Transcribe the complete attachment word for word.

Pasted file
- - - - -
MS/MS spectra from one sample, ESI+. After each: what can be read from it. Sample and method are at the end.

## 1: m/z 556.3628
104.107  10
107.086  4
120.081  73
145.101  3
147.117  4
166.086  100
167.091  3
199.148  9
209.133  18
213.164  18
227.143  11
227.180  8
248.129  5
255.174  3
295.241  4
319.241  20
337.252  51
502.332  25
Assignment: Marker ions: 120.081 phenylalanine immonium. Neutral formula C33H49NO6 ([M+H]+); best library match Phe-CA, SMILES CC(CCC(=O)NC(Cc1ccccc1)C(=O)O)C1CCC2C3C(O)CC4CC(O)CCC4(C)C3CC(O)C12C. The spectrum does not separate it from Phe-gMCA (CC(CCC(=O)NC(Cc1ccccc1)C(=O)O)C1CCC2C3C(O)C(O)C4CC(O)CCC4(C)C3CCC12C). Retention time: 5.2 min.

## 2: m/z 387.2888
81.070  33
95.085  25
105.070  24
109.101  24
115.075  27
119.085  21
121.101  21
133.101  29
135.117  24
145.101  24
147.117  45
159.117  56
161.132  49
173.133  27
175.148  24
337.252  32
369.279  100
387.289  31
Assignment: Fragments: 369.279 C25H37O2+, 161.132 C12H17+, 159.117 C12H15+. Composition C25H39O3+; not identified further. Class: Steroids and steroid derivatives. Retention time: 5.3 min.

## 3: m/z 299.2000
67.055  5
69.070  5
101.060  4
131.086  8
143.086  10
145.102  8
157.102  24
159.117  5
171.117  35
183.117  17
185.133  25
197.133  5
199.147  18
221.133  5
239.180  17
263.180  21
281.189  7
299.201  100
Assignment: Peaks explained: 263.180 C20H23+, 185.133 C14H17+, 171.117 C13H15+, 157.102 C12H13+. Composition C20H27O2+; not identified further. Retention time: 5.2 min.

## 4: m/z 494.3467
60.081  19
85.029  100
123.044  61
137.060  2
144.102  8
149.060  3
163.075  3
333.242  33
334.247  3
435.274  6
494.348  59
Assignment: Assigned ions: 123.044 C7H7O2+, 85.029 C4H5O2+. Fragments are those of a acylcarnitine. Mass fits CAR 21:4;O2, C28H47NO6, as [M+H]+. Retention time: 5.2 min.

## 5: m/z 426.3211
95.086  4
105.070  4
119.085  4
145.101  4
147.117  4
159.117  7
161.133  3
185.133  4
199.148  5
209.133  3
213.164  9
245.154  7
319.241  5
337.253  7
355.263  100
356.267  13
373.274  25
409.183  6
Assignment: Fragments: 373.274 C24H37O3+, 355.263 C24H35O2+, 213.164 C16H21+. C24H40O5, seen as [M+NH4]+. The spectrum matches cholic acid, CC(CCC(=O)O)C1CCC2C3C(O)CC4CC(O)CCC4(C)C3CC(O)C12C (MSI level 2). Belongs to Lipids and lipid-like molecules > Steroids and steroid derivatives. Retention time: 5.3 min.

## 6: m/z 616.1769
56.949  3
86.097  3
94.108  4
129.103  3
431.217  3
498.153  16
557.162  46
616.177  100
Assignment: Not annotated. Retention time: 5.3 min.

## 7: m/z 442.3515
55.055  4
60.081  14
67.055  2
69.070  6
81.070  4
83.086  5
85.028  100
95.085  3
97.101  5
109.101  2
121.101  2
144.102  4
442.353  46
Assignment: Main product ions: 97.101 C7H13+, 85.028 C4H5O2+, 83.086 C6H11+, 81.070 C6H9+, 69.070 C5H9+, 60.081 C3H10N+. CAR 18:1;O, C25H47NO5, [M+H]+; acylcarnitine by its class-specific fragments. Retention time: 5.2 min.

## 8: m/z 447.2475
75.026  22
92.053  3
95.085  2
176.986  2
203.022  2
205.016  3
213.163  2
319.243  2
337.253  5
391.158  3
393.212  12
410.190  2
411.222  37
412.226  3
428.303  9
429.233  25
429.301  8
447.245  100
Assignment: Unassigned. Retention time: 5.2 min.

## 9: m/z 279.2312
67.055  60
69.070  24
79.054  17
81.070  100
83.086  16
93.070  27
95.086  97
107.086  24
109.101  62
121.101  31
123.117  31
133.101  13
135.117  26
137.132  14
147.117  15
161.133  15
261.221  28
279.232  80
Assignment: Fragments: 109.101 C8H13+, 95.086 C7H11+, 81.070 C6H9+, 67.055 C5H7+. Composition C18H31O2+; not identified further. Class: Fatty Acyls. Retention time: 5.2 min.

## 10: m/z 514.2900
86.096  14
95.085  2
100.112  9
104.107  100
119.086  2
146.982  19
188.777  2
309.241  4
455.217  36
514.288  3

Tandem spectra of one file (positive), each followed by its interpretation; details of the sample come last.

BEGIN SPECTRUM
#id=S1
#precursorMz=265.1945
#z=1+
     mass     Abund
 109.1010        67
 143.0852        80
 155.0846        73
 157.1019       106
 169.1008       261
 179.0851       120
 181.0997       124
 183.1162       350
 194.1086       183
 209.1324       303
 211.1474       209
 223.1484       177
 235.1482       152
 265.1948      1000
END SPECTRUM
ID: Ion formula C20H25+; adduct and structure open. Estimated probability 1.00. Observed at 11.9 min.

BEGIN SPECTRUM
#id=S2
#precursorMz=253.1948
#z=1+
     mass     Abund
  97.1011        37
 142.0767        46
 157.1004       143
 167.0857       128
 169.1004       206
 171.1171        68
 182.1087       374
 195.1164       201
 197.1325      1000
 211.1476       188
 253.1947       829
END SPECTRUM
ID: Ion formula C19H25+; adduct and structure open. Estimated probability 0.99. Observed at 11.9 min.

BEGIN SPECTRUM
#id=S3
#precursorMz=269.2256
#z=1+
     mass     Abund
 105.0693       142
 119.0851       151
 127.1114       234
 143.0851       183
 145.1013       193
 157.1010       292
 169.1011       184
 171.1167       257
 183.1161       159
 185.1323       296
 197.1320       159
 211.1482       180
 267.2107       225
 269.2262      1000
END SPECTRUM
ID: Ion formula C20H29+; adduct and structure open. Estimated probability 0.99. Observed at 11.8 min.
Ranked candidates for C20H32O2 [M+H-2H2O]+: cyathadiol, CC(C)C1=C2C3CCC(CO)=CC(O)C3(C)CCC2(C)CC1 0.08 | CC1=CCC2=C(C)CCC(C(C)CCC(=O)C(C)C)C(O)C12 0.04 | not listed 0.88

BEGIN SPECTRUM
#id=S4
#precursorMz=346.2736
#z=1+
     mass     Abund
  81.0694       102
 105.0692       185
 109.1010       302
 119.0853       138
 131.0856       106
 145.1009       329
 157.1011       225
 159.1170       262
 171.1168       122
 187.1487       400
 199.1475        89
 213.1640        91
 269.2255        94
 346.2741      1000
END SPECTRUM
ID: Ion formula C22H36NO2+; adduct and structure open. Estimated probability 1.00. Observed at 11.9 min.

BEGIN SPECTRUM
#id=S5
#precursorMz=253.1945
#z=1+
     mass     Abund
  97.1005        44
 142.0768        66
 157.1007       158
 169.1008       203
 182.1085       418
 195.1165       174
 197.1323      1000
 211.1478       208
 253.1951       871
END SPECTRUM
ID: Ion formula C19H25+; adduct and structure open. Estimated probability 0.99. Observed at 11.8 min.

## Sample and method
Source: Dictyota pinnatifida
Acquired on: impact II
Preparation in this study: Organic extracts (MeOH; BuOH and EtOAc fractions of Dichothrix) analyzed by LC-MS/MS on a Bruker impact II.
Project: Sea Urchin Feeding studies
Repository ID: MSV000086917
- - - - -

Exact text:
MS/MS spectra from one sample, ESI+. After each: what can be read from it. Sample and method are at the end.

## 1: m/z 556.3628
104.107  10
107.086  4
120.081  73
145.101  3
147.117  4
166.086  100
167.091  3
199.148  9
209.133  18
213.164  18
227.143  11
227.180  8
248.129  5
255.174  3
295.241  4
319.241  20
337.252  51
502.332  25
Assignment: Marker ions: 120.081 phenylalanine immonium. Neutral formula C33H49NO6 ([M+H]+); best library match Phe-CA, SMILES CC(CCC(=O)NC(Cc1ccccc1)C(=O)O)C1CCC2C3C(O)CC4CC(O)CCC4(C)C3CC(O)C12C. The spectrum does not separate it from Phe-gMCA (CC(CCC(=O)NC(Cc1ccccc1)C(=O)O)C1CCC2C3C(O)C(O)C4CC(O)CCC4(C)C3CCC12C). Retention time: 5.2 min.

## 2: m/z 387.2888
81.070  33
95.085  25
105.070  24
109.101  24
115.075  27
119.085  21
121.101  21
133.101  29
135.117  24
145.101  24
147.117  45
159.117  56
161.132  49
173.133  27
175.148  24
337.252  32
369.279  100
387.289  31
Assignment: Fragments: 369.279 C25H37O2+, 161.132 C12H17+, 159.117 C12H15+. Composition C25H39O3+; not identified further. Class: Steroids and steroid derivatives. Retention time: 5.3 min.

## 3: m/z 299.2000
67.055  5
69.070  5
101.060  4
131.086  8
143.086  10
145.102  8
157.102  24
159.117  5
171.117  35
183.117  17
185.133  25
197.133  5
199.147  18
221.133  5
239.180  17
263.180  21
281.189  7
299.201  100
Assignment: Peaks explained: 263.180 C20H23+, 185.133 C14H17+, 171.117 C13H15+, 157.102 C12H13+. Composition C20H27O2+; not identified further. Retention time: 5.2 min.

## 4: m/z 494.3467
60.081  19
85.029  100
123.044  61
137.060  2
144.102  8
149.060  3
163.075  3
333.242  33
334.247  3
435.274  6
494.348  59
Assignment: Assigned ions: 123.044 C7H7O2+, 85.029 C4H5O2+. Fragments are those of a acylcarnitine. Mass fits CAR 21:4;O2, C28H47NO6, as [M+H]+. Retention time: 5.2 min.

## 5: m/z 426.3211
95.086  4
105.070  4
119.085  4
145.101  4
147.117  4
159.117  7
161.133  3
185.133  4
199.148  5
209.133  3
213.164  9
245.154  7
319.241  5
337.253  7
355.263  100
356.267  13
373.274  25
409.183  6
Assignment: Fragments: 373.274 C24H37O3+, 355.263 C24H35O2+, 213.164 C16H21+. C24H40O5, seen as [M+NH4]+. The spectrum matches cholic acid, CC(CCC(=O)O)C1CCC2C3C(O)CC4CC(O)CCC4(C)C3CC(O)C12C (MSI level 2). Belongs to Lipids and lipid-like molecules > Steroids and steroid derivatives. Retention time: 5.3 min.

## 6: m/z 616.1769
56.949  3
86.097  3
94.108  4
129.103  3
431.217  3
498.153  16
557.162  46
616.177  100
Assignment: Not annotated. Retention time: 5.3 min.

## 7: m/z 442.3515
55.055  4
60.081  14
67.055  2
69.070  6
81.070  4
83.086  5
85.028  100
95.085  3
97.101  5
109.101  2
121.101  2
144.102  4
442.353  46
Assignment: Main product ions: 97.101 C7H13+, 85.028 C4H5O2+, 83.086 C6H11+, 81.070 C6H9+, 69.070 C5H9+, 60.081 C3H10N+. CAR 18:1;O, C25H47NO5, [M+H]+; acylcarnitine by its class-specific fragments. Retention time: 5.2 min.

## 8: m/z 447.2475
75.026  22
92.053  3
95.085  2
176.986  2
203.022  2
205.016  3
213.163  2
319.243  2
337.253  5
391.158  3
393.212  12
410.190  2
411.222  37
412.226  3
428.303  9
429.233  25
429.301  8
447.245  100
Assignment: Unassigned. Retention time: 5.2 min.

## 9: m/z 279.2312
67.055  60
69.070  24
79.054  17
81.070  100
83.086  16
93.070  27
95.086  97
107.086  24
109.101  62
121.101  31
123.117  31
133.101  13
135.117  26
137.132  14
147.117  15
161.133  15
261.221  28
279.232  80
Assignment: Fragments: 109.101 C8H13+, 95.086 C7H11+, 81.070 C6H9+, 67.055 C5H7+. Composition C18H31O2+; not identified further. Class: Fatty Acyls. Retention time: 5.2 min.

## 10: m/z 514.2900
86.096  14
95.085  2
100.112  9
104.107  100
119.086  2
146.982  19
188.777  2
309.241  4
455.217  36
514.288  3

Tandem spectra of one file (positive), each followed by its interpretation; details of the sample come last.

BEGIN SPECTRUM
#id=S1
#precursorMz=265.1945
#z=1+
     mass     Abund
 109.1010        67
 143.0852        80
 155.0846        73
 157.1019       106
 169.1008       261
 179.0851       120
 181.0997       124
 183.1162       350
 194.1086       183
 209.1324       303
 211.1474       209
 223.1484       177
 235.1482       152
 265.1948      1000
END SPECTRUM
ID: Ion formula C20H25+; adduct and structure open. Estimated probability 1.00. Observed at 11.9 min.

BEGIN SPECTRUM
#id=S2
#precursorMz=253.1948
#z=1+
     mass     Abund
  97.1011        37
 142.0767        46
 157.1004       143
 167.0857       128
 169.1004       206
 171.1171        68
 182.1087       374
 195.1164       201
 197.1325      1000
 211.1476       188
 253.1947       829
END SPECTRUM
ID: Ion formula C19H25+; adduct and structure open. Estimated probability 0.99. Observed at 11.9 min.

BEGIN SPECTRUM
#id=S3
#precursorMz=269.2256
#z=1+
     mass     Abund
 105.0693       142
 119.0851       151
 127.1114       234
 143.0851       183
 145.1013       193
 157.1010       292
 169.1011       184
 171.1167       257
 183.1161       159
 185.1323       296
 197.1320       159
 211.1482       180
 267.2107       225
 269.2262      1000
END SPECTRUM
ID: Ion formula C20H29+; adduct and structure open. Estimated probability 0.99. Observed at 11.8 min.
Ranked candidates for C20H32O2 [M+H-2H2O]+: cyathadiol, CC(C)C1=C2C3CCC(CO)=CC(O)C3(C)CCC2(C)CC1 0.08 | CC1=CCC2=C(C)CCC(C(C)CCC(=O)C(C)C)C(O)C12 0.04 | not listed 0.88

BEGIN SPECTRUM
#id=S4
#precursorMz=346.2736
#z=1+
     mass     Abund
  81.0694       102
 105.0692       185
 109.1010       302
 119.0853       138
 131.0856       106
 145.1009       329
 157.1011       225
 159.1170       262
 171.1168       122
 187.1487       400
 199.1475        89
 213.1640        91
 269.2255        94
 346.2741      1000
END SPECTRUM
ID: Ion formula C22H36NO2+; adduct and structure open. Estimated probability 1.00. Observed at 11.9 min.

BEGIN SPECTRUM
#id=S5
#precursorMz=253.1945
#z=1+
     mass     Abund
  97.1005        44
 142.0768        66
 157.1007       158
 169.1008       203
 182.1085       418
 195.1165       174
 197.1323      1000
 211.1478       208
 253.1951       871
END SPECTRUM
ID: Ion formula C19H25+; adduct and structure open. Estimated probability 0.99. Observed at 11.8 min.

## Sample and method
Source: Dictyota pinnatifida
Acquired on: impact II
Preparation in this study: Organic extracts (MeOH; BuOH and EtOAc fractions of Dichothrix) analyzed by LC-MS/MS on a Bruker impact II.
Project: Sea Urchin Feeding studies
Repository ID: MSV000086917